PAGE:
THE BLOG

Advertsing sales 101. A lesson from the Zen Master.

04/18/2010 05:12 am ET | Updated May 25, 2011

According to Wikipedia, Mel Karmazin started selling radio when he was 17 years old. Years later, Don Imus would refer to him as the "Zen Master" on air (being contractually obligated not to use his name) when Karmazin ran Infinity Broadcasting and Imus was at WFAN in New York. Today, Karmazin runs Sirius/XM, and if there's new media newer than the Internet it's probably satellite radio. Maybe mobile, but while ubiquitous as a device, advertising has had a hard time sticking to mobile, which has been without the adhesive material characteristic and necessary to most ad-supported media -content.

Satellite radio is all content. Thus it's interesting to compare to the Internet. Both are digital. Both are new. Both are content rich. Both have lived through/are living through a tortuous right of passage to believability which, until the line is crossed, consigns them to a diet rich in direct response and light on brand.

Go figure, right? Here we have satellite radio, a close relation of broadcast radio, which our father's father's father grew-up with, and which buckets listening audiences into engaged, affinity groups that, until now, required live stage performances to assemble in one place, and satellite still struggles as a start-up. Sometimes, it makes one want to shake the head and throw-up the hands.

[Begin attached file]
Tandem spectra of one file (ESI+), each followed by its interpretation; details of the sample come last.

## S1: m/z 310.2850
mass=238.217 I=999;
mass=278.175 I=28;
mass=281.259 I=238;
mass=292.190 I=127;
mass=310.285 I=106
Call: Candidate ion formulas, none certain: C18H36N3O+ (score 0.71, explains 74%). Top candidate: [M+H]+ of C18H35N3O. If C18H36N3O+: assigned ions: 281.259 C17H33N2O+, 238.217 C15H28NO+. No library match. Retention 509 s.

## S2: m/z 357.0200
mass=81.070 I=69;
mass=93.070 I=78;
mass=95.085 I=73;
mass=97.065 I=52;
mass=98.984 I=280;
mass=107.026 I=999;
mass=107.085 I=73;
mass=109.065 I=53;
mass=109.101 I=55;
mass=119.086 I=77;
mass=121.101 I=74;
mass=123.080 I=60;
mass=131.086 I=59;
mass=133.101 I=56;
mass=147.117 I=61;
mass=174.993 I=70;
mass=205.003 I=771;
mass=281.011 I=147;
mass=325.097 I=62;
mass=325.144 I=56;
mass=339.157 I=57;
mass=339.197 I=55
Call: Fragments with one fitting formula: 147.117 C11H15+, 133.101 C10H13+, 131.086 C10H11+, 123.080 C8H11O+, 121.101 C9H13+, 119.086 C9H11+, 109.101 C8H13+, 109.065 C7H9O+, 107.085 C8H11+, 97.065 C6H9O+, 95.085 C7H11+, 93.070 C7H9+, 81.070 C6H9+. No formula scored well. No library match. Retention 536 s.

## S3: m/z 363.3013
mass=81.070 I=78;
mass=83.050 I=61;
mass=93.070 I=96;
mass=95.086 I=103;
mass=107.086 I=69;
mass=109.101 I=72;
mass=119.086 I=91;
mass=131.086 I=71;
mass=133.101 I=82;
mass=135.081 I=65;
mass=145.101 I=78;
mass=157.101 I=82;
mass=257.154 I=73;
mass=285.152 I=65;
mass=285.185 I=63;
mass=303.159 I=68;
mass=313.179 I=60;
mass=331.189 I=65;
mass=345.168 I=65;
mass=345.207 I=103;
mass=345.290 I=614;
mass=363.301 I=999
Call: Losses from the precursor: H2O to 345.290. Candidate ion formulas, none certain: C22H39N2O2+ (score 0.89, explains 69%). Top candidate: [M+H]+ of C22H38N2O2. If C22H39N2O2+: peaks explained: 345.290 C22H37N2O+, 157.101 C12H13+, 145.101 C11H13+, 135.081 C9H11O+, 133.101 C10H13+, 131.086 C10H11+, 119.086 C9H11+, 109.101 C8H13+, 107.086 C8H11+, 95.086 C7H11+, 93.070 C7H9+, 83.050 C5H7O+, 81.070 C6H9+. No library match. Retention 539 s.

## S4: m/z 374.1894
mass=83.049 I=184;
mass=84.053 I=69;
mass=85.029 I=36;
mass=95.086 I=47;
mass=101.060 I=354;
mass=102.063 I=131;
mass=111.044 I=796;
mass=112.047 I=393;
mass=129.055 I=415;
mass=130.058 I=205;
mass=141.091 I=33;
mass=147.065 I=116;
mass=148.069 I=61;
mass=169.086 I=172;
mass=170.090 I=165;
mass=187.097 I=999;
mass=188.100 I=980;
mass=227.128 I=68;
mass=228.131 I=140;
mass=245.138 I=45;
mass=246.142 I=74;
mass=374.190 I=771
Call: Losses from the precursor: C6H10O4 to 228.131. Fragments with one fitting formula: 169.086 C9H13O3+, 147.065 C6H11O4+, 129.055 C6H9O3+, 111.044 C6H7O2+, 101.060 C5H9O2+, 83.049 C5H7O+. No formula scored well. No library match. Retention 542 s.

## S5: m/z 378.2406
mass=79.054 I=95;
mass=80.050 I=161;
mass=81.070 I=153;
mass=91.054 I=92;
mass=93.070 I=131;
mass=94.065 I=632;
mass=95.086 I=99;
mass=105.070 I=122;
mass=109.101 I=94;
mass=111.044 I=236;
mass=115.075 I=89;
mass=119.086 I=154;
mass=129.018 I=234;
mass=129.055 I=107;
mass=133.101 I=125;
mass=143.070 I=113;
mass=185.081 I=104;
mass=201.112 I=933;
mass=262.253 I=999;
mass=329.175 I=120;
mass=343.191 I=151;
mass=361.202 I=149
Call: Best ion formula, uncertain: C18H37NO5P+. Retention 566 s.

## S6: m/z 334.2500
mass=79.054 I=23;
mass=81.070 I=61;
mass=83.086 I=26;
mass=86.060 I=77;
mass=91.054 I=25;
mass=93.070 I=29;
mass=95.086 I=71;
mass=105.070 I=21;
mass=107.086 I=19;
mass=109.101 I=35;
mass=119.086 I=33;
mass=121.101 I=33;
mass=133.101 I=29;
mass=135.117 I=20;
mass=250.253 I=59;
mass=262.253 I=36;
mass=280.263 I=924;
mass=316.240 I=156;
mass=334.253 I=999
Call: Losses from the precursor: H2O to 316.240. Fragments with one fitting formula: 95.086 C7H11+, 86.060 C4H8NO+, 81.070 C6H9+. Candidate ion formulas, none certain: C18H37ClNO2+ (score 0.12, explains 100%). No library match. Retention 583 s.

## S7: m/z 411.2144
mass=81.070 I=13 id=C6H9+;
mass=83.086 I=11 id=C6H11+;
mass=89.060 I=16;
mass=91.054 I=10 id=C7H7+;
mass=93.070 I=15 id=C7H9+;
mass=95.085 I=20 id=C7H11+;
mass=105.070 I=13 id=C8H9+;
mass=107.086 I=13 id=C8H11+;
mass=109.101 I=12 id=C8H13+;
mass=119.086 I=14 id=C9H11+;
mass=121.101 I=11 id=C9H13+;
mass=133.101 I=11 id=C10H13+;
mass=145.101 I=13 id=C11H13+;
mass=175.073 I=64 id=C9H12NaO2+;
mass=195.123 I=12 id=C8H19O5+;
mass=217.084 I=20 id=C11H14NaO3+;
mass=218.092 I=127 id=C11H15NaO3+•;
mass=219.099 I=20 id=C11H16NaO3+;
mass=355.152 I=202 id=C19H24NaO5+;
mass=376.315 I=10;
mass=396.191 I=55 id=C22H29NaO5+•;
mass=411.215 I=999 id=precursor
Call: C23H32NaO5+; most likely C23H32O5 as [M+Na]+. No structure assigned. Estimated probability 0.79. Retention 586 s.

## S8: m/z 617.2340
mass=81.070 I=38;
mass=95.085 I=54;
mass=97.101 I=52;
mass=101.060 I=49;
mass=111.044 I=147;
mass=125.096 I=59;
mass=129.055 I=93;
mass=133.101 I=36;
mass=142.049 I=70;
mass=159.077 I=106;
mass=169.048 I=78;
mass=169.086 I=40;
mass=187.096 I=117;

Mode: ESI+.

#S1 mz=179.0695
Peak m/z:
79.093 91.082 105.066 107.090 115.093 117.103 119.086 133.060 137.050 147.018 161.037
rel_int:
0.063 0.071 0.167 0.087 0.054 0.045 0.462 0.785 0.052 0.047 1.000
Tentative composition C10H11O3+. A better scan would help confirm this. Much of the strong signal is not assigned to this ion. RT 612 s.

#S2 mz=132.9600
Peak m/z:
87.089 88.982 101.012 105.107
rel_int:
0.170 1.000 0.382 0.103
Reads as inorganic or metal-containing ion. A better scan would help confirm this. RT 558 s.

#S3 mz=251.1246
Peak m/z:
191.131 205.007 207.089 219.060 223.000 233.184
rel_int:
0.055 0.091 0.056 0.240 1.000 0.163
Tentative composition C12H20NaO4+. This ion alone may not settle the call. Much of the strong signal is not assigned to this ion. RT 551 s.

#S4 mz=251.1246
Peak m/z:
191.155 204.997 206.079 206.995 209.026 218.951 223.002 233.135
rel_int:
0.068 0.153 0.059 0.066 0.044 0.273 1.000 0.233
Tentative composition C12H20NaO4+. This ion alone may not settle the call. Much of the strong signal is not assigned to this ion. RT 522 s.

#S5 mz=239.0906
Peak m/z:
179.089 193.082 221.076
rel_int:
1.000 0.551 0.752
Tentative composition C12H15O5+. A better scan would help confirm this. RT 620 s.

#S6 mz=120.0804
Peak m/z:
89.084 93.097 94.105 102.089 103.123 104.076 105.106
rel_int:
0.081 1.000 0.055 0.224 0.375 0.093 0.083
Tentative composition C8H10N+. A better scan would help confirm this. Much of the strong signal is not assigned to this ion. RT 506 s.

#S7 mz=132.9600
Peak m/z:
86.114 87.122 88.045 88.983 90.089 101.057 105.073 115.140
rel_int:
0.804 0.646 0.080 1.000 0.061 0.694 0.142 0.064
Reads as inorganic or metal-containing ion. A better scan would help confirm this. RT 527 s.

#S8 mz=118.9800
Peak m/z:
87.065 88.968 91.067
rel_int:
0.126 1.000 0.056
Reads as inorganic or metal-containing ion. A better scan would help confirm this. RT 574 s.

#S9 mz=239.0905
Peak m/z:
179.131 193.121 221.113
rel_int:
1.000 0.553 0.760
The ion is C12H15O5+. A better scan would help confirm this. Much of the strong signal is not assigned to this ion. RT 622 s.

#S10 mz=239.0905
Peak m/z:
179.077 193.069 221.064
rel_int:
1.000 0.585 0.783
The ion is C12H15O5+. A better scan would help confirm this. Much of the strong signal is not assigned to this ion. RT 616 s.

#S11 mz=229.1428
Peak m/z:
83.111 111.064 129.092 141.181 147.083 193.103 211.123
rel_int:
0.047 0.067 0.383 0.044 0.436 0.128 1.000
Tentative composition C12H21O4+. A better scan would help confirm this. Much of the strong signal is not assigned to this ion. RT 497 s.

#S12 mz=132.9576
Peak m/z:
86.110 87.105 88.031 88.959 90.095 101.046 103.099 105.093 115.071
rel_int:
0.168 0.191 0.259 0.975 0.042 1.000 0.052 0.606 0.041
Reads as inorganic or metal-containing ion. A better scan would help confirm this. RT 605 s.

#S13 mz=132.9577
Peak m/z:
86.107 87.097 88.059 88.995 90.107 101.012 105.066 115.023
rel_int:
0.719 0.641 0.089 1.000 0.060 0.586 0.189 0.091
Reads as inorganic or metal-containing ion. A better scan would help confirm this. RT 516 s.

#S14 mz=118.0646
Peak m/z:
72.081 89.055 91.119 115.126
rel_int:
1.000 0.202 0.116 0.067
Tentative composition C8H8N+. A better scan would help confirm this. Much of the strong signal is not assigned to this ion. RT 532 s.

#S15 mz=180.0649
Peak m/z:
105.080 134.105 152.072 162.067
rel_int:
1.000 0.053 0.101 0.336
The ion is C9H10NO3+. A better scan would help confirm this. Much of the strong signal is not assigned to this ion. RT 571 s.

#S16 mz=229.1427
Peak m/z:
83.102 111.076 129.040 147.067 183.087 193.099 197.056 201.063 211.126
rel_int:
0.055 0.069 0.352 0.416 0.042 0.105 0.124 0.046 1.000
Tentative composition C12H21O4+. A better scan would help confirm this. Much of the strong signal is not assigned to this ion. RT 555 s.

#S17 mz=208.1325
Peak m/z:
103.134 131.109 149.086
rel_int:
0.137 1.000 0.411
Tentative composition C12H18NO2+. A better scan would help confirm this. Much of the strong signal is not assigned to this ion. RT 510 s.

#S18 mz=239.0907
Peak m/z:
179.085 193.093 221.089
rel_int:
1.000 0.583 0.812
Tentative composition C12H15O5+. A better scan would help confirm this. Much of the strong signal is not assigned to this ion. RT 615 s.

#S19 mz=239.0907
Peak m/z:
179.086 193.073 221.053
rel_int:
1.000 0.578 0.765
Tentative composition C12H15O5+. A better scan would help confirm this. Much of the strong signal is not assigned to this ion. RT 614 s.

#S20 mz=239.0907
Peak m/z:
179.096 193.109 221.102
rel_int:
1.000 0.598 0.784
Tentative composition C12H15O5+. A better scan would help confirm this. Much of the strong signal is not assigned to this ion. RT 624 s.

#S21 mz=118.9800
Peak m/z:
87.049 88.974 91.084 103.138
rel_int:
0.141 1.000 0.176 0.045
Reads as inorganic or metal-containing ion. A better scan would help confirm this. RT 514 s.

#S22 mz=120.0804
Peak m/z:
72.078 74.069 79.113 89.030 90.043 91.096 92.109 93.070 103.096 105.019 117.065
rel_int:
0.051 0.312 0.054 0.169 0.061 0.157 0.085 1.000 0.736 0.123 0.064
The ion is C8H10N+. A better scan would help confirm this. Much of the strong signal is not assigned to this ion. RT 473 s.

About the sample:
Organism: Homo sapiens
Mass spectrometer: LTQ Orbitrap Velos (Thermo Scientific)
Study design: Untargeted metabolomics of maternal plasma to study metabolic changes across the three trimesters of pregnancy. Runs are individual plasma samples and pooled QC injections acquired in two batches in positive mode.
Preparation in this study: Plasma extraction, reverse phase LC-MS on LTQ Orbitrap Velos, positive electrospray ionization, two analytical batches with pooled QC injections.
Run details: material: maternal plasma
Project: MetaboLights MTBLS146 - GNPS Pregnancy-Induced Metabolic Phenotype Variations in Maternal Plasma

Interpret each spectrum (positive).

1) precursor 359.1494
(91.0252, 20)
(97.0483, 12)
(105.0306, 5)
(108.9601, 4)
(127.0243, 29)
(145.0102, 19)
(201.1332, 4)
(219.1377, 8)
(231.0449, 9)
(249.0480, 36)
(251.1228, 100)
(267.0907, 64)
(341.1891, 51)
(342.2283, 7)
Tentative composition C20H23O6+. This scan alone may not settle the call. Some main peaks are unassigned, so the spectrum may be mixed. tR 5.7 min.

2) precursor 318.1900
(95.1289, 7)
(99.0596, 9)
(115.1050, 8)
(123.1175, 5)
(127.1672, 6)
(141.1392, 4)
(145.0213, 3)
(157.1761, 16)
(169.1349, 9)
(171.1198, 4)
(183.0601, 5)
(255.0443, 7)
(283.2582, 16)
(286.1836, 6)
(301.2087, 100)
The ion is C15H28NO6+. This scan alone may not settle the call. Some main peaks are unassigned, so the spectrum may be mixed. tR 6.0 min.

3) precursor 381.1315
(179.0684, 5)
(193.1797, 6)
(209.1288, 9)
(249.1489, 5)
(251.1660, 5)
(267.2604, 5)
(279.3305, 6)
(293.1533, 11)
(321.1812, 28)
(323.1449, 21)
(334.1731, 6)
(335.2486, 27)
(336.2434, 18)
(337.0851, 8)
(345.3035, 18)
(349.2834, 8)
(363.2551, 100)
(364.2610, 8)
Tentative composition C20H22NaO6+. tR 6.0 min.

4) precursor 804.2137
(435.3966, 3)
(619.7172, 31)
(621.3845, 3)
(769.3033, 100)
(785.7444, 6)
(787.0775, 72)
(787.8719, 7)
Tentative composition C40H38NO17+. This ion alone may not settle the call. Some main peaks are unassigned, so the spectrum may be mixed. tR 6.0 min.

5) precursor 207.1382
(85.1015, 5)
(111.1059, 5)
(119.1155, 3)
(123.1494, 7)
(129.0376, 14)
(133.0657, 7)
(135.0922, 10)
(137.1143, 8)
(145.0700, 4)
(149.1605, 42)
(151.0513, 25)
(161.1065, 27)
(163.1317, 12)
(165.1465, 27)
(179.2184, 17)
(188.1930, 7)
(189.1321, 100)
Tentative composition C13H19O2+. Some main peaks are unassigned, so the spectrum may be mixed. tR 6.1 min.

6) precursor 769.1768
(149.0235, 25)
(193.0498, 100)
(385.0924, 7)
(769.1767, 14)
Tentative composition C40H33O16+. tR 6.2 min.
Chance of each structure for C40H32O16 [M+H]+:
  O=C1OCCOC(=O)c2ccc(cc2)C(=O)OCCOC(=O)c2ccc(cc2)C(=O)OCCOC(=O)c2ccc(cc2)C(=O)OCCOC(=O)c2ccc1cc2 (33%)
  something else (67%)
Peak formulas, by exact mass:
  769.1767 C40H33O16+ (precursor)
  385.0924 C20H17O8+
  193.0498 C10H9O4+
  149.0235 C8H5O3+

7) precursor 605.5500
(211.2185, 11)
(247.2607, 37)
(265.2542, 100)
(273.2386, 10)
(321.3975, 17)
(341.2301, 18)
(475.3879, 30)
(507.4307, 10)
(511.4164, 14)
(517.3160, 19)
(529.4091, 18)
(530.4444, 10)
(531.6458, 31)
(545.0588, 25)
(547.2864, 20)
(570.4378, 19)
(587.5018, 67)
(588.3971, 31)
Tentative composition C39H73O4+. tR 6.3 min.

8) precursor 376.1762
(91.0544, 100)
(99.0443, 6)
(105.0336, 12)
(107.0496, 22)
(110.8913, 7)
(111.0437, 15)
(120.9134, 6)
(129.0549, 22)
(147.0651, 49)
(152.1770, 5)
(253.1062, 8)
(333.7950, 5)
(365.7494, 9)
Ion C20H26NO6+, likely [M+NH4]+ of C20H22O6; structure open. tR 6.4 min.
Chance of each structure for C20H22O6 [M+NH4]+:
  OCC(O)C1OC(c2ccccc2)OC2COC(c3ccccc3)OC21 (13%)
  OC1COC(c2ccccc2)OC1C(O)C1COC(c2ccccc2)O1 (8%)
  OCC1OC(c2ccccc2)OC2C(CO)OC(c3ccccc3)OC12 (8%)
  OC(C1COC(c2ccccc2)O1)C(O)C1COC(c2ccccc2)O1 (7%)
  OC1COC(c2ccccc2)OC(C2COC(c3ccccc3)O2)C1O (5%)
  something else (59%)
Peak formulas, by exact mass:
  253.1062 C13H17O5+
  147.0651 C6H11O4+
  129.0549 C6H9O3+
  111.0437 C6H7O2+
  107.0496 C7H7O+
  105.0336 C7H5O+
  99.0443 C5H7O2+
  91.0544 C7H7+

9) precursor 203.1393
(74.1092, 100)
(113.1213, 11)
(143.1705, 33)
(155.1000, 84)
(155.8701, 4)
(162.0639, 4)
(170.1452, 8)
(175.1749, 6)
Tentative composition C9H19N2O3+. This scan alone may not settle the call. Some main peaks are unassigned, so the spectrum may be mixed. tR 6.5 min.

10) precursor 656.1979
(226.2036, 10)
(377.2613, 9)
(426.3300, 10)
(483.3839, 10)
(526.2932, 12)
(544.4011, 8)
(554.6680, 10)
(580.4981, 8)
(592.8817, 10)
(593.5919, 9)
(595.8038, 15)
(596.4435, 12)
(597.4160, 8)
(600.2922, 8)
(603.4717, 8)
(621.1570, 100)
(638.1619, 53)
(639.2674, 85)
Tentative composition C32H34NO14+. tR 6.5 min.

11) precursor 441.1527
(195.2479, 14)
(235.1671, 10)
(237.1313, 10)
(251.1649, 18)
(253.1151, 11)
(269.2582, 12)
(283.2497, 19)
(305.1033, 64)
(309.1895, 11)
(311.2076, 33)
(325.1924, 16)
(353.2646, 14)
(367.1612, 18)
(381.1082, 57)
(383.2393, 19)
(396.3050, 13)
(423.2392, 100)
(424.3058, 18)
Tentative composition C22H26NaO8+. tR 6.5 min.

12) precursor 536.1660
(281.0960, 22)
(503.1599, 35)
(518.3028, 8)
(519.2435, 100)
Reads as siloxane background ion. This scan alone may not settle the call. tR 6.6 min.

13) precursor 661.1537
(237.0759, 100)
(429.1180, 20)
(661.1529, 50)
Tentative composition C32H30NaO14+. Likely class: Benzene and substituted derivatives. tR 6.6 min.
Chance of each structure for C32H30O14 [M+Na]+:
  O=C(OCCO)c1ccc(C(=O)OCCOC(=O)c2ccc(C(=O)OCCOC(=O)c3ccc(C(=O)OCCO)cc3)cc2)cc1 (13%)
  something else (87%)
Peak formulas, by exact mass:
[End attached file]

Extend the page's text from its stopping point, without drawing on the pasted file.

You have to hand it to Mel Karmazin, though. As picked-up by Paid Content and FORA.TV (link below) he would not be dragged into a conversation about audience ratings during a conversation at the Paley Center for Media, even by Barbara Walters, host of an episode of The View which airs on Sirius. This is what 100 years of experience selling radio gets you: knowing how to stick to the high road and sell the programming.

As Karmazin says, if you sell ratings people will simply want to buy more ratings. Never mind his chutzpah, his hubris or the obvious fact that satellite is still just starting out. Sell the programming. Sell the content. Sell the reason consumers love your show, Barbara. Sell the value.

Of course, as charmed media dragon-slayers, we did not sell that way online. We sold ratings in the form of results. And, well, guess what?

Ratings may or may not ever come for satellite radio, but, if they do, the advertising industry will, as Karmazin says, be happy to tick that box. It will know apart from ratings what and why it is buying. Hopefully, by then, the Internet will have found its own inner value bringing together not just ratings, but reasons for buying online.